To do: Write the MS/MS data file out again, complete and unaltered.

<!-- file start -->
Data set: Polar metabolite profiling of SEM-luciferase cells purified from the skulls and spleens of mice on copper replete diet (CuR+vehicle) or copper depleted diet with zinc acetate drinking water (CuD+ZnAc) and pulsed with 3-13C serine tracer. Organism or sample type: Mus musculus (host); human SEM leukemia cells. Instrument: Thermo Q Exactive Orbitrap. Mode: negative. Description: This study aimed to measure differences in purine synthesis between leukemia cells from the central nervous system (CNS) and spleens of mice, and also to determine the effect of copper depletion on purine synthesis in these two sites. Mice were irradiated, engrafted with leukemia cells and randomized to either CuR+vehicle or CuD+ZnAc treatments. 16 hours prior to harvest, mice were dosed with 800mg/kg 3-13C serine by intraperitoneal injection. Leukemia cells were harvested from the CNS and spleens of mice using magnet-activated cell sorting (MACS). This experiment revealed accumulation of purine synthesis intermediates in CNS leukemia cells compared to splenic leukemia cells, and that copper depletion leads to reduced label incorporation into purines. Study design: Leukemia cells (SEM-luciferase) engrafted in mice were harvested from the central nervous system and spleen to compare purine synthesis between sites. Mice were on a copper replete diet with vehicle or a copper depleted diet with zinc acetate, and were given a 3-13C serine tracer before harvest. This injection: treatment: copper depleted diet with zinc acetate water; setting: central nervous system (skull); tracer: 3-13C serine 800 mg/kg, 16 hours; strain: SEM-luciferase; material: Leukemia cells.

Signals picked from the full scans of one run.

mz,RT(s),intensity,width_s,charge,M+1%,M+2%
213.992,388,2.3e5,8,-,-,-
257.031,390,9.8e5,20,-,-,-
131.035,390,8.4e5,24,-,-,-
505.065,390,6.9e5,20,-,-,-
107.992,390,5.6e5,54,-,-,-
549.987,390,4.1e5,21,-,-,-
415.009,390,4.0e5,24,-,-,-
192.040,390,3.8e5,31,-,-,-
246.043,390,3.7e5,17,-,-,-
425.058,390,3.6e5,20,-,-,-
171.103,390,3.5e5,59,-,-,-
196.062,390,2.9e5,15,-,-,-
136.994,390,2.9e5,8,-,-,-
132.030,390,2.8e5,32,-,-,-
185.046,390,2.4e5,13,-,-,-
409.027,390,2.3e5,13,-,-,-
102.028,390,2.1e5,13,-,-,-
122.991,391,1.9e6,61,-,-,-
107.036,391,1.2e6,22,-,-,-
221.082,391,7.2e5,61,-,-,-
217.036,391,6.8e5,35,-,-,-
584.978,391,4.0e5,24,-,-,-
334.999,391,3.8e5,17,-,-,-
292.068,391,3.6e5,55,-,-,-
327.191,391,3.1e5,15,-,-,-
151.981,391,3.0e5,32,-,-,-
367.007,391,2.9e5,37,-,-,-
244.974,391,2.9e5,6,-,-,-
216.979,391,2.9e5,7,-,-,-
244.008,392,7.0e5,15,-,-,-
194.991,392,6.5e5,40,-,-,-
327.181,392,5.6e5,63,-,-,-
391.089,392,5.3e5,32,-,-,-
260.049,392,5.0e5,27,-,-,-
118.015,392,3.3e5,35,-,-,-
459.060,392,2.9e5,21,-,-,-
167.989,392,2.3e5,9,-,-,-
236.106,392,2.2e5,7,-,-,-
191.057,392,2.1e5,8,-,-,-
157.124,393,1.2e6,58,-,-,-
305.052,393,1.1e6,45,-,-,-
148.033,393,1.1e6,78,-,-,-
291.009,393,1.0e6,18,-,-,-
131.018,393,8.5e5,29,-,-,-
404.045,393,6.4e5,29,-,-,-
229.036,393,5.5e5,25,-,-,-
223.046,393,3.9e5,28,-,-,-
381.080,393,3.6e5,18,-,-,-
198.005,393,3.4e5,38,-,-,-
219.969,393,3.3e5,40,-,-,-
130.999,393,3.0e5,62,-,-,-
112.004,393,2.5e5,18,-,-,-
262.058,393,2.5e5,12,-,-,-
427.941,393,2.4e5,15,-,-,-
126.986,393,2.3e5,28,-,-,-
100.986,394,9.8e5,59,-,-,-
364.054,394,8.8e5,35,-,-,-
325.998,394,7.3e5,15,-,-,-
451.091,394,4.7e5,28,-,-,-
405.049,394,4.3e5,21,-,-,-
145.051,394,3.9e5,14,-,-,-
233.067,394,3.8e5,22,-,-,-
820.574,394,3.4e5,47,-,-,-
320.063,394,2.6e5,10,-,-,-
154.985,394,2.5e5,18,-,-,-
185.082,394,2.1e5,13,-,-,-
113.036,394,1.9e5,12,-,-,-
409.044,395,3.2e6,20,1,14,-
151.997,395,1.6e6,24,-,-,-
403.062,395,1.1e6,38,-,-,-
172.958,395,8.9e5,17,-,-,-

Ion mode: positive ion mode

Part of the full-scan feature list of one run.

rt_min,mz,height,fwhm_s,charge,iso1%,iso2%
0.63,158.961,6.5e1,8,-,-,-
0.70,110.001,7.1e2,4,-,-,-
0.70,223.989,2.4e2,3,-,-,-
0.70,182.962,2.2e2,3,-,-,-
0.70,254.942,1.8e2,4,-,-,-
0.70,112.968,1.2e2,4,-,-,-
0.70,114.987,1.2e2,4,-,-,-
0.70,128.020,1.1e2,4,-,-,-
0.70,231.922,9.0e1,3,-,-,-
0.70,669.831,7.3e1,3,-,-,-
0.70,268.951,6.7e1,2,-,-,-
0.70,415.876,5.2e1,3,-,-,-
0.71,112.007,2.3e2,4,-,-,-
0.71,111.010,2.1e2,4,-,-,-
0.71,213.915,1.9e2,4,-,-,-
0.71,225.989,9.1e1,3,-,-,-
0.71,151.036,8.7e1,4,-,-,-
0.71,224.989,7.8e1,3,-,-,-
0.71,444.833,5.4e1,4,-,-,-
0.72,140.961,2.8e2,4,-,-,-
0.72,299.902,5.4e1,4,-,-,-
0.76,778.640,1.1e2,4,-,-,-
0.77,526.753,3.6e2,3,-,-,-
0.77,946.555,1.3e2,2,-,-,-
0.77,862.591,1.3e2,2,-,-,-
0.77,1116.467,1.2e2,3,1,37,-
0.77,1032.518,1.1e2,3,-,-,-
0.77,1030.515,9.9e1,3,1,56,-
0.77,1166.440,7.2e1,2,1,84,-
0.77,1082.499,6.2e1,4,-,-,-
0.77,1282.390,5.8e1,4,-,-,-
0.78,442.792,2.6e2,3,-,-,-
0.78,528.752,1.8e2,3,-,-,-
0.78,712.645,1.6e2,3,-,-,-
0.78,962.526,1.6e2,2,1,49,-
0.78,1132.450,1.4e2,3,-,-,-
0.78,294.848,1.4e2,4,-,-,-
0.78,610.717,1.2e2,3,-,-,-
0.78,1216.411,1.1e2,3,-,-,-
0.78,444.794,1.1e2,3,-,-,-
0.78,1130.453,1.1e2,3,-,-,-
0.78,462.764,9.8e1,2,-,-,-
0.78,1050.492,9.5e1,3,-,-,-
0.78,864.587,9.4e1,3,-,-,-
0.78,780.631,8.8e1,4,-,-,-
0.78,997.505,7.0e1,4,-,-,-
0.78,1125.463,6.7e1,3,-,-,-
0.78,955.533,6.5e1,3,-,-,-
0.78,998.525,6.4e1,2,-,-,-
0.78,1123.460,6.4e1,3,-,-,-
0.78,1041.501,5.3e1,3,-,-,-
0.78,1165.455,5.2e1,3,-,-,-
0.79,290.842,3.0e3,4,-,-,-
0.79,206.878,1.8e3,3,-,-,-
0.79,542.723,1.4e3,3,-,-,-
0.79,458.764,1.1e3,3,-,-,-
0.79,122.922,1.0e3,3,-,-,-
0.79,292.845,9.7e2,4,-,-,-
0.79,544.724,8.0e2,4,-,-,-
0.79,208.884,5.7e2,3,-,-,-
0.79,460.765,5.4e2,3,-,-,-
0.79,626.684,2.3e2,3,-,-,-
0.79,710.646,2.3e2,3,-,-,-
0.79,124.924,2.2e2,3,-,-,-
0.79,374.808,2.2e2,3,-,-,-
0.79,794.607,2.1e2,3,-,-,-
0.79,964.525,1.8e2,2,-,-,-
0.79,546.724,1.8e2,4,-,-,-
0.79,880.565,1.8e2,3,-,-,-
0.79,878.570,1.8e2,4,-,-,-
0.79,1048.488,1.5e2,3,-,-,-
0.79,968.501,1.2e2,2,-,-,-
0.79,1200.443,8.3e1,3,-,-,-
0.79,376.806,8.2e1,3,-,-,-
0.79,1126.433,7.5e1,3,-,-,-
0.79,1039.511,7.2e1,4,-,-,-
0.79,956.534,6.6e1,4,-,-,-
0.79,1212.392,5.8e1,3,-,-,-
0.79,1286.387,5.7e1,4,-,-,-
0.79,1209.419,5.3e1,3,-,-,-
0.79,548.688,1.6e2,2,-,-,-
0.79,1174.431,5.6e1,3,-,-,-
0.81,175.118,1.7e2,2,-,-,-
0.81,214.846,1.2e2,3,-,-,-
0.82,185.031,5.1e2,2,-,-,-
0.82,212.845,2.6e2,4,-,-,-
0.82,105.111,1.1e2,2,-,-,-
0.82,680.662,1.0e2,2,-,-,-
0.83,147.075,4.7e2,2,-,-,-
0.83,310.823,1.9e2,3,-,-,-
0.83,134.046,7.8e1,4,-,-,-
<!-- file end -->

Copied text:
Data set: Polar metabolite profiling of SEM-luciferase cells purified from the skulls and spleens of mice on copper replete diet (CuR+vehicle) or copper depleted diet with zinc acetate drinking water (CuD+ZnAc) and pulsed with 3-13C serine tracer. Organism or sample type: Mus musculus (host); human SEM leukemia cells. Instrument: Thermo Q Exactive Orbitrap. Mode: negative. Description: This study aimed to measure differences in purine synthesis between leukemia cells from the central nervous system (CNS) and spleens of mice, and also to determine the effect of copper depletion on purine synthesis in these two sites. Mice were irradiated, engrafted with leukemia cells and randomized to either CuR+vehicle or CuD+ZnAc treatments. 16 hours prior to harvest, mice were dosed with 800mg/kg 3-13C serine by intraperitoneal injection. Leukemia cells were harvested from the CNS and spleens of mice using magnet-activated cell sorting (MACS). This experiment revealed accumulation of purine synthesis intermediates in CNS leukemia cells compared to splenic leukemia cells, and that copper depletion leads to reduced label incorporation into purines. Study design: Leukemia cells (SEM-luciferase) engrafted in mice were harvested from the central nervous system and spleen to compare purine synthesis between sites. Mice were on a copper replete diet with vehicle or a copper depleted diet with zinc acetate, and were given a 3-13C serine tracer before harvest. This injection: treatment: copper depleted diet with zinc acetate water; setting: central nervous system (skull); tracer: 3-13C serine 800 mg/kg, 16 hours; strain: SEM-luciferase; material: Leukemia cells.

Signals picked from the full scans of one run.

mz,RT(s),intensity,width_s,charge,M+1%,M+2%
213.992,388,2.3e5,8,-,-,-
257.031,390,9.8e5,20,-,-,-
131.035,390,8.4e5,24,-,-,-
505.065,390,6.9e5,20,-,-,-
107.992,390,5.6e5,54,-,-,-
549.987,390,4.1e5,21,-,-,-
415.009,390,4.0e5,24,-,-,-
192.040,390,3.8e5,31,-,-,-
246.043,390,3.7e5,17,-,-,-
425.058,390,3.6e5,20,-,-,-
171.103,390,3.5e5,59,-,-,-
196.062,390,2.9e5,15,-,-,-
136.994,390,2.9e5,8,-,-,-
132.030,390,2.8e5,32,-,-,-
185.046,390,2.4e5,13,-,-,-
409.027,390,2.3e5,13,-,-,-
102.028,390,2.1e5,13,-,-,-
122.991,391,1.9e6,61,-,-,-
107.036,391,1.2e6,22,-,-,-
221.082,391,7.2e5,61,-,-,-
217.036,391,6.8e5,35,-,-,-
584.978,391,4.0e5,24,-,-,-
334.999,391,3.8e5,17,-,-,-
292.068,391,3.6e5,55,-,-,-
327.191,391,3.1e5,15,-,-,-
151.981,391,3.0e5,32,-,-,-
367.007,391,2.9e5,37,-,-,-
244.974,391,2.9e5,6,-,-,-
216.979,391,2.9e5,7,-,-,-
244.008,392,7.0e5,15,-,-,-
194.991,392,6.5e5,40,-,-,-
327.181,392,5.6e5,63,-,-,-
391.089,392,5.3e5,32,-,-,-
260.049,392,5.0e5,27,-,-,-
118.015,392,3.3e5,35,-,-,-
459.060,392,2.9e5,21,-,-,-
167.989,392,2.3e5,9,-,-,-
236.106,392,2.2e5,7,-,-,-
191.057,392,2.1e5,8,-,-,-
157.124,393,1.2e6,58,-,-,-
305.052,393,1.1e6,45,-,-,-
148.033,393,1.1e6,78,-,-,-
291.009,393,1.0e6,18,-,-,-
131.018,393,8.5e5,29,-,-,-
404.045,393,6.4e5,29,-,-,-
229.036,393,5.5e5,25,-,-,-
223.046,393,3.9e5,28,-,-,-
381.080,393,3.6e5,18,-,-,-
198.005,393,3.4e5,38,-,-,-
219.969,393,3.3e5,40,-,-,-
130.999,393,3.0e5,62,-,-,-
112.004,393,2.5e5,18,-,-,-
262.058,393,2.5e5,12,-,-,-
427.941,393,2.4e5,15,-,-,-
126.986,393,2.3e5,28,-,-,-
100.986,394,9.8e5,59,-,-,-
364.054,394,8.8e5,35,-,-,-
325.998,394,7.3e5,15,-,-,-
451.091,394,4.7e5,28,-,-,-
405.049,394,4.3e5,21,-,-,-
145.051,394,3.9e5,14,-,-,-
233.067,394,3.8e5,22,-,-,-
820.574,394,3.4e5,47,-,-,-
320.063,394,2.6e5,10,-,-,-
154.985,394,2.5e5,18,-,-,-
185.082,394,2.1e5,13,-,-,-
113.036,394,1.9e5,12,-,-,-
409.044,395,3.2e6,20,1,14,-
151.997,395,1.6e6,24,-,-,-
403.062,395,1.1e6,38,-,-,-
172.958,395,8.9e5,17,-,-,-

Ion mode: positive ion mode

Part of the full-scan feature list of one run.

rt_min,mz,height,fwhm_s,charge,iso1%,iso2%
0.63,158.961,6.5e1,8,-,-,-
0.70,110.001,7.1e2,4,-,-,-
0.70,223.989,2.4e2,3,-,-,-
0.70,182.962,2.2e2,3,-,-,-
0.70,254.942,1.8e2,4,-,-,-
0.70,112.968,1.2e2,4,-,-,-
0.70,114.987,1.2e2,4,-,-,-
0.70,128.020,1.1e2,4,-,-,-
0.70,231.922,9.0e1,3,-,-,-
0.70,669.831,7.3e1,3,-,-,-
0.70,268.951,6.7e1,2,-,-,-
0.70,415.876,5.2e1,3,-,-,-
0.71,112.007,2.3e2,4,-,-,-
0.71,111.010,2.1e2,4,-,-,-
0.71,213.915,1.9e2,4,-,-,-
0.71,225.989,9.1e1,3,-,-,-
0.71,151.036,8.7e1,4,-,-,-
0.71,224.989,7.8e1,3,-,-,-
0.71,444.833,5.4e1,4,-,-,-
0.72,140.961,2.8e2,4,-,-,-
0.72,299.902,5.4e1,4,-,-,-
0.76,778.640,1.1e2,4,-,-,-
0.77,526.753,3.6e2,3,-,-,-
0.77,946.555,1.3e2,2,-,-,-
0.77,862.591,1.3e2,2,-,-,-
0.77,1116.467,1.2e2,3,1,37,-
0.77,1032.518,1.1e2,3,-,-,-
0.77,1030.515,9.9e1,3,1,56,-
0.77,1166.440,7.2e1,2,1,84,-
0.77,1082.499,6.2e1,4,-,-,-
0.77,1282.390,5.8e1,4,-,-,-
0.78,442.792,2.6e2,3,-,-,-
0.78,528.752,1.8e2,3,-,-,-
0.78,712.645,1.6e2,3,-,-,-
0.78,962.526,1.6e2,2,1,49,-
0.78,1132.450,1.4e2,3,-,-,-
0.78,294.848,1.4e2,4,-,-,-
0.78,610.717,1.2e2,3,-,-,-
0.78,1216.411,1.1e2,3,-,-,-
0.78,444.794,1.1e2,3,-,-,-
0.78,1130.453,1.1e2,3,-,-,-
0.78,462.764,9.8e1,2,-,-,-
0.78,1050.492,9.5e1,3,-,-,-
0.78,864.587,9.4e1,3,-,-,-
0.78,780.631,8.8e1,4,-,-,-
0.78,997.505,7.0e1,4,-,-,-
0.78,1125.463,6.7e1,3,-,-,-
0.78,955.533,6.5e1,3,-,-,-
0.78,998.525,6.4e1,2,-,-,-
0.78,1123.460,6.4e1,3,-,-,-
0.78,1041.501,5.3e1,3,-,-,-
0.78,1165.455,5.2e1,3,-,-,-
0.79,290.842,3.0e3,4,-,-,-
0.79,206.878,1.8e3,3,-,-,-
0.79,542.723,1.4e3,3,-,-,-
0.79,458.764,1.1e3,3,-,-,-
0.79,122.922,1.0e3,3,-,-,-
0.79,292.845,9.7e2,4,-,-,-
0.79,544.724,8.0e2,4,-,-,-
0.79,208.884,5.7e2,3,-,-,-
0.79,460.765,5.4e2,3,-,-,-
0.79,626.684,2.3e2,3,-,-,-
0.79,710.646,2.3e2,3,-,-,-
0.79,124.924,2.2e2,3,-,-,-
0.79,374.808,2.2e2,3,-,-,-
0.79,794.607,2.1e2,3,-,-,-
0.79,964.525,1.8e2,2,-,-,-
0.79,546.724,1.8e2,4,-,-,-
0.79,880.565,1.8e2,3,-,-,-
0.79,878.570,1.8e2,4,-,-,-
0.79,1048.488,1.5e2,3,-,-,-
0.79,968.501,1.2e2,2,-,-,-
0.79,1200.443,8.3e1,3,-,-,-
0.79,376.806,8.2e1,3,-,-,-
0.79,1126.433,7.5e1,3,-,-,-
0.79,1039.511,7.2e1,4,-,-,-
0.79,956.534,6.6e1,4,-,-,-
0.79,1212.392,5.8e1,3,-,-,-
0.79,1286.387,5.7e1,4,-,-,-
0.79,1209.419,5.3e1,3,-,-,-
0.79,548.688,1.6e2,2,-,-,-
0.79,1174.431,5.6e1,3,-,-,-
0.81,175.118,1.7e2,2,-,-,-
0.81,214.846,1.2e2,3,-,-,-
0.82,185.031,5.1e2,2,-,-,-
0.82,212.845,2.6e2,4,-,-,-
0.82,105.111,1.1e2,2,-,-,-
0.82,680.662,1.0e2,2,-,-,-
0.83,147.075,4.7e2,2,-,-,-
0.83,310.823,1.9e2,3,-,-,-
0.83,134.046,7.8e1,4,-,-,-